Hank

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1 hour ago, Hlitner said:

Many years in the insurance world (for the government) gives me some strong views on the OP's question.  One can certainly debate what is acceptable minimum medical coverage but IMHO $100,000 is a reasonable minimum.  The only reason I would accept less than $100,000 of medical coverage is if there was no reasonable option (this can sometimes happen to seniors beyond a certain age.   As to $20,000 the OP should understand that while that will cover most minor medical issues, a major medical problem (major trauma, stroke, heart, etc) can easily run up $20,000 in bills within a couple of days of hospitalization.  A good friend of mine would say that $20,000 is better then zero, $50,000 is better then $20,000, etc.  

 

As to Nationwide I am not a big fan of secondary policies (for International Travel).  In practice this probably means you will have to pay all of your foreign medical bills out of pocked and then seek reimbursement from your primary insurer.  Assuming your primary will not cover all or part of the claim you would then need to submit to the secondary (Nationwide) unless your primary plan is helpful and handled the claims coordination.  This can all take months which might be a problem if you are out of pocket for 10s of thousands of dollars.

 

One other issue I saw in the general Nationwide language under exclusions:

"being under the influence of drugs or intoxicants, unless prescribed and used in accordance with the instructions provided by a Physician;"

 

A lifetime in the insurance world makes me cynical and one could interpret that clause to mean that if you get drunk, and fall down the stairs and break your back the insurer could ( I emphasize "could") argue that you were under the influence of an intoxicant and deny coverage.  I doubt if Nationwide would do this, but the clause would cause me enough concern to ask some questions.

 

Hank


The “falling down the stairs” example is exactly what happened to a cruiser on Viking. I can’t point to the specific place I read it, but I think I was looking at reviews of Viking’s insurance. It is administered by TripMate.The point of contention, as you might guess, was how much the claimant had to drink. Unfortunately, I don’t remember all of the details, but the claim was denied.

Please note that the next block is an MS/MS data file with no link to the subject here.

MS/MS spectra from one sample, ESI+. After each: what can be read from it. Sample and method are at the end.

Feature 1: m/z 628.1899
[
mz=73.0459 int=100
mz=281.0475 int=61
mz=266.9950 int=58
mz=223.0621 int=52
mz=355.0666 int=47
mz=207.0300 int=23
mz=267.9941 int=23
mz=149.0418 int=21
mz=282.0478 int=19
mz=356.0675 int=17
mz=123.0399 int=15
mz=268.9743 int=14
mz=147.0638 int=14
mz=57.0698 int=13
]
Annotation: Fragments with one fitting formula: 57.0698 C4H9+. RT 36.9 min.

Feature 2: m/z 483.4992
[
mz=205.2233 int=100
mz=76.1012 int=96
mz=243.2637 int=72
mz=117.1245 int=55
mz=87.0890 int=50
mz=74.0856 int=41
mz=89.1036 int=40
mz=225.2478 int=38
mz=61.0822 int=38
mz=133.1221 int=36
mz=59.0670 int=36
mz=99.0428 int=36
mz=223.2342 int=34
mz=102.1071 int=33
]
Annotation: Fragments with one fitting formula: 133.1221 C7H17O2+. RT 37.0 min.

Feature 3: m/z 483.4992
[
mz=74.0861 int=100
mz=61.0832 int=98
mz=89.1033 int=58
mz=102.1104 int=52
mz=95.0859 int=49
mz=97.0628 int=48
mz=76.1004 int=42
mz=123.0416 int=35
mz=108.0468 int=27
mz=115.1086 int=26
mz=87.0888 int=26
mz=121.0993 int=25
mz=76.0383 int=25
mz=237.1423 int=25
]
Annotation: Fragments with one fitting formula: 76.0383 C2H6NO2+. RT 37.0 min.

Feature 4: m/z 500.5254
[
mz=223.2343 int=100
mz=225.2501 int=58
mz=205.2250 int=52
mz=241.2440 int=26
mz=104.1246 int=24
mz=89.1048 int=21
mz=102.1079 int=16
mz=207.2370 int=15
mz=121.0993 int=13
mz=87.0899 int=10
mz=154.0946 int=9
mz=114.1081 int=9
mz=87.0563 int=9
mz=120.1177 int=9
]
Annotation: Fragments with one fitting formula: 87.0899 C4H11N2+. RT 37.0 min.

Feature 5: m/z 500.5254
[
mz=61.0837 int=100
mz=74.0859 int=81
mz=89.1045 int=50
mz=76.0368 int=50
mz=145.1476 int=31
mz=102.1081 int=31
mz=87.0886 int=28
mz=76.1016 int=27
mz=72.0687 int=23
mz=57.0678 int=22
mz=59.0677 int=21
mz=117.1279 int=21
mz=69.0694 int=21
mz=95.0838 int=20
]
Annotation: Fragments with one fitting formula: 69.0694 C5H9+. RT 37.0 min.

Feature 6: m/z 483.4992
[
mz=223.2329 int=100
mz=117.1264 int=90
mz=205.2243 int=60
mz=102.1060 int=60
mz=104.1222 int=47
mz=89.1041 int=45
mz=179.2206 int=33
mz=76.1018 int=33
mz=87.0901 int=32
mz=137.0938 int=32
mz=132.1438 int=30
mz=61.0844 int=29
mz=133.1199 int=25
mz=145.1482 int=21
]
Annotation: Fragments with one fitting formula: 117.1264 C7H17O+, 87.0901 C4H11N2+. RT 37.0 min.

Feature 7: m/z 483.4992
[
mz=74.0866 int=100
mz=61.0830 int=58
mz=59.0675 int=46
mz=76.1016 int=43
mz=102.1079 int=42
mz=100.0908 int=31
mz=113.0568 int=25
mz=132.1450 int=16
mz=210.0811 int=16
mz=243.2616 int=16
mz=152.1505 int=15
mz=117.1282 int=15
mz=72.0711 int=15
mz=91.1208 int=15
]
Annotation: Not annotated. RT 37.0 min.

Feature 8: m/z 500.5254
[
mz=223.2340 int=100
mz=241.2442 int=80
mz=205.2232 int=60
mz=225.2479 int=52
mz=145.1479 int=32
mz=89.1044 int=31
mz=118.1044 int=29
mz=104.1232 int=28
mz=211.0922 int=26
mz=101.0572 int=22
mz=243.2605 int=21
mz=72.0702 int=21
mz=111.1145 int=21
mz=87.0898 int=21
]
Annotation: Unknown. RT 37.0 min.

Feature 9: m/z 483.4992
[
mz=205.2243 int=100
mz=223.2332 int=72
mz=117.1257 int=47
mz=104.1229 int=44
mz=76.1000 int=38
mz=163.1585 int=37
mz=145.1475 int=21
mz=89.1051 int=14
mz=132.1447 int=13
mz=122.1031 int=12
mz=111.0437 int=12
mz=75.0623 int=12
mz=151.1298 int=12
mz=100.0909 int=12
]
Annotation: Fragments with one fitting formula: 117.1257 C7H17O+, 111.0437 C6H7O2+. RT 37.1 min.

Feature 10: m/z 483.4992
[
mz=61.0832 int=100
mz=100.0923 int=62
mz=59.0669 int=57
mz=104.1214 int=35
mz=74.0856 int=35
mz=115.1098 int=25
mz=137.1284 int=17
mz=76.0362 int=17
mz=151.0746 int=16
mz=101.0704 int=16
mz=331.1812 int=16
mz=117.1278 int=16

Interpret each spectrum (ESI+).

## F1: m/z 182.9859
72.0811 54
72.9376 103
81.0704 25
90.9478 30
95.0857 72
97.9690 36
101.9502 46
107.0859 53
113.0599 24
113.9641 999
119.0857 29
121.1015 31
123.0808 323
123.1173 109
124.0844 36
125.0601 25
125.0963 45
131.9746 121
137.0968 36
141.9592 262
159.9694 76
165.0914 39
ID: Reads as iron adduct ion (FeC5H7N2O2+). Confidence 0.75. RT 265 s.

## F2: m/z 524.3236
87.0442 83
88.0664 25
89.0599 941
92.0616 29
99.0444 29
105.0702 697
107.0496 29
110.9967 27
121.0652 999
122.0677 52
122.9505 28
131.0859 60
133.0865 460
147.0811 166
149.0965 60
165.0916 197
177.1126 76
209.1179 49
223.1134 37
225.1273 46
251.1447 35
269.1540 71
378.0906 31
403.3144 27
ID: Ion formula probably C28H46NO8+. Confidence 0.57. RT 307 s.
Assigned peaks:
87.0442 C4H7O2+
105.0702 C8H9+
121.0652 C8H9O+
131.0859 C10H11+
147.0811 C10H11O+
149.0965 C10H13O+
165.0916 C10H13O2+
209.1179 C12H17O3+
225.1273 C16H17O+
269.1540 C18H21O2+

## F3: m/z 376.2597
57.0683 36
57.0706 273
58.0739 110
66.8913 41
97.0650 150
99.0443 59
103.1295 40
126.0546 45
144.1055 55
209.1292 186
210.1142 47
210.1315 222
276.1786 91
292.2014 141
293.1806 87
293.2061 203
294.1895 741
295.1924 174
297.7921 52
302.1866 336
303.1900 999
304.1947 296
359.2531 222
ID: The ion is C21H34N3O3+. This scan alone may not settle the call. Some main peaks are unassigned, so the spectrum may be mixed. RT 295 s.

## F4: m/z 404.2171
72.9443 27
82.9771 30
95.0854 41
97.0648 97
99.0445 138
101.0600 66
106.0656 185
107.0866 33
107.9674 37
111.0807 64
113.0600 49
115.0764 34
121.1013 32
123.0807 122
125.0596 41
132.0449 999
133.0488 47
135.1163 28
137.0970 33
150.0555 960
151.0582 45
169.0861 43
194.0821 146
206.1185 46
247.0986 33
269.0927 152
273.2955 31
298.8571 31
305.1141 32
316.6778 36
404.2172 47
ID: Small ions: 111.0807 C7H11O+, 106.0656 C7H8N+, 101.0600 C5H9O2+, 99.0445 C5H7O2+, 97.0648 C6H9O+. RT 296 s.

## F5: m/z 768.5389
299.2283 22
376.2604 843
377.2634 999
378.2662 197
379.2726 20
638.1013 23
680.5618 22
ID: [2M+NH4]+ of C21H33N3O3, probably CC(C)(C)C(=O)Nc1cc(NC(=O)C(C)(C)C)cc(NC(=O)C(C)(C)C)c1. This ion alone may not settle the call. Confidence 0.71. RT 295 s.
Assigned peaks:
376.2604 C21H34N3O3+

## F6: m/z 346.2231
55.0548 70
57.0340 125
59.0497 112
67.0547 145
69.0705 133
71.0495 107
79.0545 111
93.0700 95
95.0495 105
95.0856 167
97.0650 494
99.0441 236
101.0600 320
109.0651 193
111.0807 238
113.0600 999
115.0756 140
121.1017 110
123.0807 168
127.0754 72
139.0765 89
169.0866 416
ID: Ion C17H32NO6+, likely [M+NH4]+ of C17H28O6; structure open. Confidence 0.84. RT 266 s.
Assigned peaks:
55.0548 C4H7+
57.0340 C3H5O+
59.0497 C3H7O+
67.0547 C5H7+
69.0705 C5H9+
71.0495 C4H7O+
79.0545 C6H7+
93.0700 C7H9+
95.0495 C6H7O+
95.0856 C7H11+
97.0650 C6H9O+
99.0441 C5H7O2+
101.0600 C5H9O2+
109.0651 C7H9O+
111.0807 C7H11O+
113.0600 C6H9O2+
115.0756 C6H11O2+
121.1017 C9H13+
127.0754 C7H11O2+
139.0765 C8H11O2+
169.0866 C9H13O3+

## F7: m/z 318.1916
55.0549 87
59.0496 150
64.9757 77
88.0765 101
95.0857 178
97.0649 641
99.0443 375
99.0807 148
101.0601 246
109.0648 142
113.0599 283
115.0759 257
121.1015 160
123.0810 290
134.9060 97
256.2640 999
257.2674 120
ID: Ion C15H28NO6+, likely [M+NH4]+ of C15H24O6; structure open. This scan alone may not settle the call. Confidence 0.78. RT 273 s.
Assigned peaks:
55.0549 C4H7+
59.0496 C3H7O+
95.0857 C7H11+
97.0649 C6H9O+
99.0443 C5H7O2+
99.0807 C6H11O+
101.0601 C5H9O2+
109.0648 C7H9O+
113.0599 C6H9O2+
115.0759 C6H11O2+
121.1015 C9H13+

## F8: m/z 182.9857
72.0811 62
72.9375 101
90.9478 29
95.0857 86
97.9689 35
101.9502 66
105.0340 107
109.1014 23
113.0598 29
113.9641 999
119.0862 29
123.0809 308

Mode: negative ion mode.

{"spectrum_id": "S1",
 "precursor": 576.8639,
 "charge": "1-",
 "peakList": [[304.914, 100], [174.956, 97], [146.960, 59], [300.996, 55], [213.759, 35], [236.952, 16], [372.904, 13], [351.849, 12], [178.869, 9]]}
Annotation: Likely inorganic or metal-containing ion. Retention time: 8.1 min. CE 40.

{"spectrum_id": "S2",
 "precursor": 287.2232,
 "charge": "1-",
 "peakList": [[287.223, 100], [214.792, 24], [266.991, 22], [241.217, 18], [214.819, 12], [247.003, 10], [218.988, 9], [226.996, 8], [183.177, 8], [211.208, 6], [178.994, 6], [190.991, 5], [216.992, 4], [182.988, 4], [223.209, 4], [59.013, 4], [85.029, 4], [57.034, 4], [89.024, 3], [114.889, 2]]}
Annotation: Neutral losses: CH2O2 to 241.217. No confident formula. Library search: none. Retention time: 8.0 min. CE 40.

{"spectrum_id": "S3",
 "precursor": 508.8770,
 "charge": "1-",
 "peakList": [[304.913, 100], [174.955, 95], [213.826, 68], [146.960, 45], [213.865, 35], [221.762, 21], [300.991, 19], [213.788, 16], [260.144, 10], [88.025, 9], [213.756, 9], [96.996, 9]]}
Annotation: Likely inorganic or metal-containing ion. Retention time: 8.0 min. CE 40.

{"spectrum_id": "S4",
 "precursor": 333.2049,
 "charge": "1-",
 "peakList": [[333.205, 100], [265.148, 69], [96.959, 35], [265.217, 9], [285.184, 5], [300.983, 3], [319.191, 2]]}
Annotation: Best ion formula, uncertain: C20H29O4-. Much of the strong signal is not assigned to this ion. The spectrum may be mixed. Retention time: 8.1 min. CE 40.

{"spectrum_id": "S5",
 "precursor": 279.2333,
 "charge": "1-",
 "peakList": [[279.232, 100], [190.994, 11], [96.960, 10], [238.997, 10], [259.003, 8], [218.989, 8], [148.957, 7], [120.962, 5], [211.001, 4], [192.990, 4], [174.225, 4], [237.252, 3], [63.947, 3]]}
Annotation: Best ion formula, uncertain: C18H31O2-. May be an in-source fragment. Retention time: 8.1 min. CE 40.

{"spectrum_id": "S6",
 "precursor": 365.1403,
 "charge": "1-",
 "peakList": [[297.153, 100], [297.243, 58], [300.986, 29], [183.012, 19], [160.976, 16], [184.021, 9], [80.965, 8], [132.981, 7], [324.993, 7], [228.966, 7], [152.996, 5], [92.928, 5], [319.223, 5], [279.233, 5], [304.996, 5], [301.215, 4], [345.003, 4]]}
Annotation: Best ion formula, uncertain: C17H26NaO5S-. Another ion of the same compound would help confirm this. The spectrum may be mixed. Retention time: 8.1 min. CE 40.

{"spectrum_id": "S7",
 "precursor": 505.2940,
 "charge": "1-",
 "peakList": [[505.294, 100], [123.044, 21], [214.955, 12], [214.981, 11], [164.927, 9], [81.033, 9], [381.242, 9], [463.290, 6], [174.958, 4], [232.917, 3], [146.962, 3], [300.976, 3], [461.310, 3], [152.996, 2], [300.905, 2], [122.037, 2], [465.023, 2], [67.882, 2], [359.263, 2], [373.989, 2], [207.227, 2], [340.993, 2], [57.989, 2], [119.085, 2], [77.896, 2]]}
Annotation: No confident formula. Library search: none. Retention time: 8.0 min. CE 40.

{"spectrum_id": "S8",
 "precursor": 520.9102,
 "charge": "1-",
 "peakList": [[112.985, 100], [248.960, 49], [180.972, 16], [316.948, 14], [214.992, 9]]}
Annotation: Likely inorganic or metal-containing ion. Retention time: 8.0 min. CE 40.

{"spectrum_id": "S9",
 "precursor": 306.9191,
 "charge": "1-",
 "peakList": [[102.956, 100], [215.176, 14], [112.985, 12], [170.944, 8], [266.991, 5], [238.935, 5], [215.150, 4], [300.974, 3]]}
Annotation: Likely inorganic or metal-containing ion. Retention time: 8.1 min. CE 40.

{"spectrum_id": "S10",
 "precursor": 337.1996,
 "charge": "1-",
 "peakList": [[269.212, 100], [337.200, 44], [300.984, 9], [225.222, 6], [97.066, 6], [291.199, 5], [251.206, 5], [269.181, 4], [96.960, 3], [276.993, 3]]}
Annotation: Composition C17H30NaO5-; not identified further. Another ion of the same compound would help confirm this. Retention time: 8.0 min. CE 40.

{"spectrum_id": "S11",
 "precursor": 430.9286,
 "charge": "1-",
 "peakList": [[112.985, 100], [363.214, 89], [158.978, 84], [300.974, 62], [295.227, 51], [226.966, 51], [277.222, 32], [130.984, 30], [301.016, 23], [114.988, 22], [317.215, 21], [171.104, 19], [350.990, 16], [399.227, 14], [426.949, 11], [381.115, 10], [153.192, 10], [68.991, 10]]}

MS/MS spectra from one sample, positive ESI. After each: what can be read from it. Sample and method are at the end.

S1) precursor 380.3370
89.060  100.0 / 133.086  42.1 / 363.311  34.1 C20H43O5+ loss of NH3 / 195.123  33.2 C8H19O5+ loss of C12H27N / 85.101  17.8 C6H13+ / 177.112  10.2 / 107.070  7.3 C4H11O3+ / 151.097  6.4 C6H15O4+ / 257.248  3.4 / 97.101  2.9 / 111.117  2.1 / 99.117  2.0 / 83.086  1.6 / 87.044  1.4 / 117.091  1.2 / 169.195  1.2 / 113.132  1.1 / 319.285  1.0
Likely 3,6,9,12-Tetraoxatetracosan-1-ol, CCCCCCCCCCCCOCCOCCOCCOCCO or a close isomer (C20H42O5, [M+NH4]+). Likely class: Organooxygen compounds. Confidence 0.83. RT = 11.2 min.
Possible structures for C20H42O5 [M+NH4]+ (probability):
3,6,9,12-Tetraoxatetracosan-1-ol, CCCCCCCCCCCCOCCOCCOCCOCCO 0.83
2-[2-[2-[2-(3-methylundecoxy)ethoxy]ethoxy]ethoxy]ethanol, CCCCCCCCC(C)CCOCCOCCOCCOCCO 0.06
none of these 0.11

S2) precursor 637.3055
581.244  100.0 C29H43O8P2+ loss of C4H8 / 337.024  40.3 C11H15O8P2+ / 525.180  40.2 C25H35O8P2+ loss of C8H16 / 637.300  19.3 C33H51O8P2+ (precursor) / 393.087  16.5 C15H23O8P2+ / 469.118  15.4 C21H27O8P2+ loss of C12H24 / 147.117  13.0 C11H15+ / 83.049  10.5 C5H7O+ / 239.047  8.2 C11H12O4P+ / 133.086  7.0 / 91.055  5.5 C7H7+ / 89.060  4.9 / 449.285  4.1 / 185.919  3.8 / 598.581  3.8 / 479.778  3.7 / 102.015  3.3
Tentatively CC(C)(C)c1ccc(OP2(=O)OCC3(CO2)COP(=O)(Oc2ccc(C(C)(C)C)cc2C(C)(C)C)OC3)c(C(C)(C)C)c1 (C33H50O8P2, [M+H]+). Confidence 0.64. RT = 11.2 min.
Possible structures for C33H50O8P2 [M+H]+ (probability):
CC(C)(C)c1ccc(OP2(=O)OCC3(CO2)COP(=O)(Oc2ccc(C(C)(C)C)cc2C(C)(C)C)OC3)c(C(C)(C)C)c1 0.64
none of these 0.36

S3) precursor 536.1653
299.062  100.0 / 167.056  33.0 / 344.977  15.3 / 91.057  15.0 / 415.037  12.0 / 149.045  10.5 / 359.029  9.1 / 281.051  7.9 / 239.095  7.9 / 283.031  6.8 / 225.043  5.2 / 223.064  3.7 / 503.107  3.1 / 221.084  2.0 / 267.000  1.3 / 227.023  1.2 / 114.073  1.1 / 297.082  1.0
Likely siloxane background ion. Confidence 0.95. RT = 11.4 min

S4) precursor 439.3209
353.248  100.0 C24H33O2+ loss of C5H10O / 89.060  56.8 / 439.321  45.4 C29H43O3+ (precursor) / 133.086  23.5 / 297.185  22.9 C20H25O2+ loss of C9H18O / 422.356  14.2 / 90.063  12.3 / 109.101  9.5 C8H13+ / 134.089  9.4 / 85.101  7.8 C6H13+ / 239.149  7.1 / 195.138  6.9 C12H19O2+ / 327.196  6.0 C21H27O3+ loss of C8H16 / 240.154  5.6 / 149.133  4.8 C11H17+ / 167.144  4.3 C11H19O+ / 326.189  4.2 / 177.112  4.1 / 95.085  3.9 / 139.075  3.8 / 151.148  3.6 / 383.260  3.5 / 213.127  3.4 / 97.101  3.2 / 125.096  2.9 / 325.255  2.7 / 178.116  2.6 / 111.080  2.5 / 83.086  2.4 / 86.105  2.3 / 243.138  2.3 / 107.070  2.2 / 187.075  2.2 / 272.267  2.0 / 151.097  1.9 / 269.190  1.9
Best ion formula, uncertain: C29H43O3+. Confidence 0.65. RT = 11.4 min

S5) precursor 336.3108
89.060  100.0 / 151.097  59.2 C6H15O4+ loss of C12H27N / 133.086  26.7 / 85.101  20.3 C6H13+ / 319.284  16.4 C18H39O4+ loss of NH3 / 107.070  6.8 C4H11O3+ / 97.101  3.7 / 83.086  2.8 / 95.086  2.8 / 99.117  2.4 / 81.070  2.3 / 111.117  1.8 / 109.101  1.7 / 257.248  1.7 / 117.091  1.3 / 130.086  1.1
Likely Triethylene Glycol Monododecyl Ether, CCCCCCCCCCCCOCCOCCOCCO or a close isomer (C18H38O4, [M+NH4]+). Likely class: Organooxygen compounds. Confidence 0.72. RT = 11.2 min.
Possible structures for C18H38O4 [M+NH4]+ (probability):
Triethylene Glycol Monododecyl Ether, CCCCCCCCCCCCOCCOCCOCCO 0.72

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  • 2 weeks later...

I'm looking into annual plans as well but don't even know where to start. We are both over 65, US citizens living overseas. I dread trying to find enough insurance to cover us IN the US where we only have Medicare Part A (hospitalization).

I agree that $100K would be the minimum I would look for but we are sometimes unable to find any insurance for ANY price. I just want the medical coverage. If my $20K vacation goes belly up, we won't be bankrupt. Any uninsured medical bill may do that though.

Any suggestions? 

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3 hours ago, Gail & Marty sailing away said:

Try Med Jet and G O Blue

Keep in mind that GeoBlue does include plenty of evacuation coverage ($500,000).  While Medjetassist does certainly offer some advantages one should evaluate whether it is worth the extra money.  

 

By the way, there is some benefit to having evacuation insurance coverage provided by the same policy that provides the medical coverage.  It gives the policyholder (patient) some leverage when dealing with the insurance company in terms of evacuation.  So, for example, when DW needed evacuation from Japan to the USA (quite expensive) the insurance company could have made the case that DW did not satisfy the terms of the policy because, at the time, she was technically not an impatient in an acute care facility (a normal requirement of even Medjetassist).  But if the insurance company had denied the evacuation the alternative could have meant weeks in Japan (in and out of the hospital) with huge medical bills.  So it was in the best interests of both the insurance company and the patient to get her evacuated back to the USA (which then got the travel insurance off the hook).  Insurance companies can often be quite reasonable/flexible  when it is financially in their own best interests.  It also helped that the ship''s physician told the insurance carrier that if they wanted the patient to be an inpatient he could quickly arrange for that to happen :).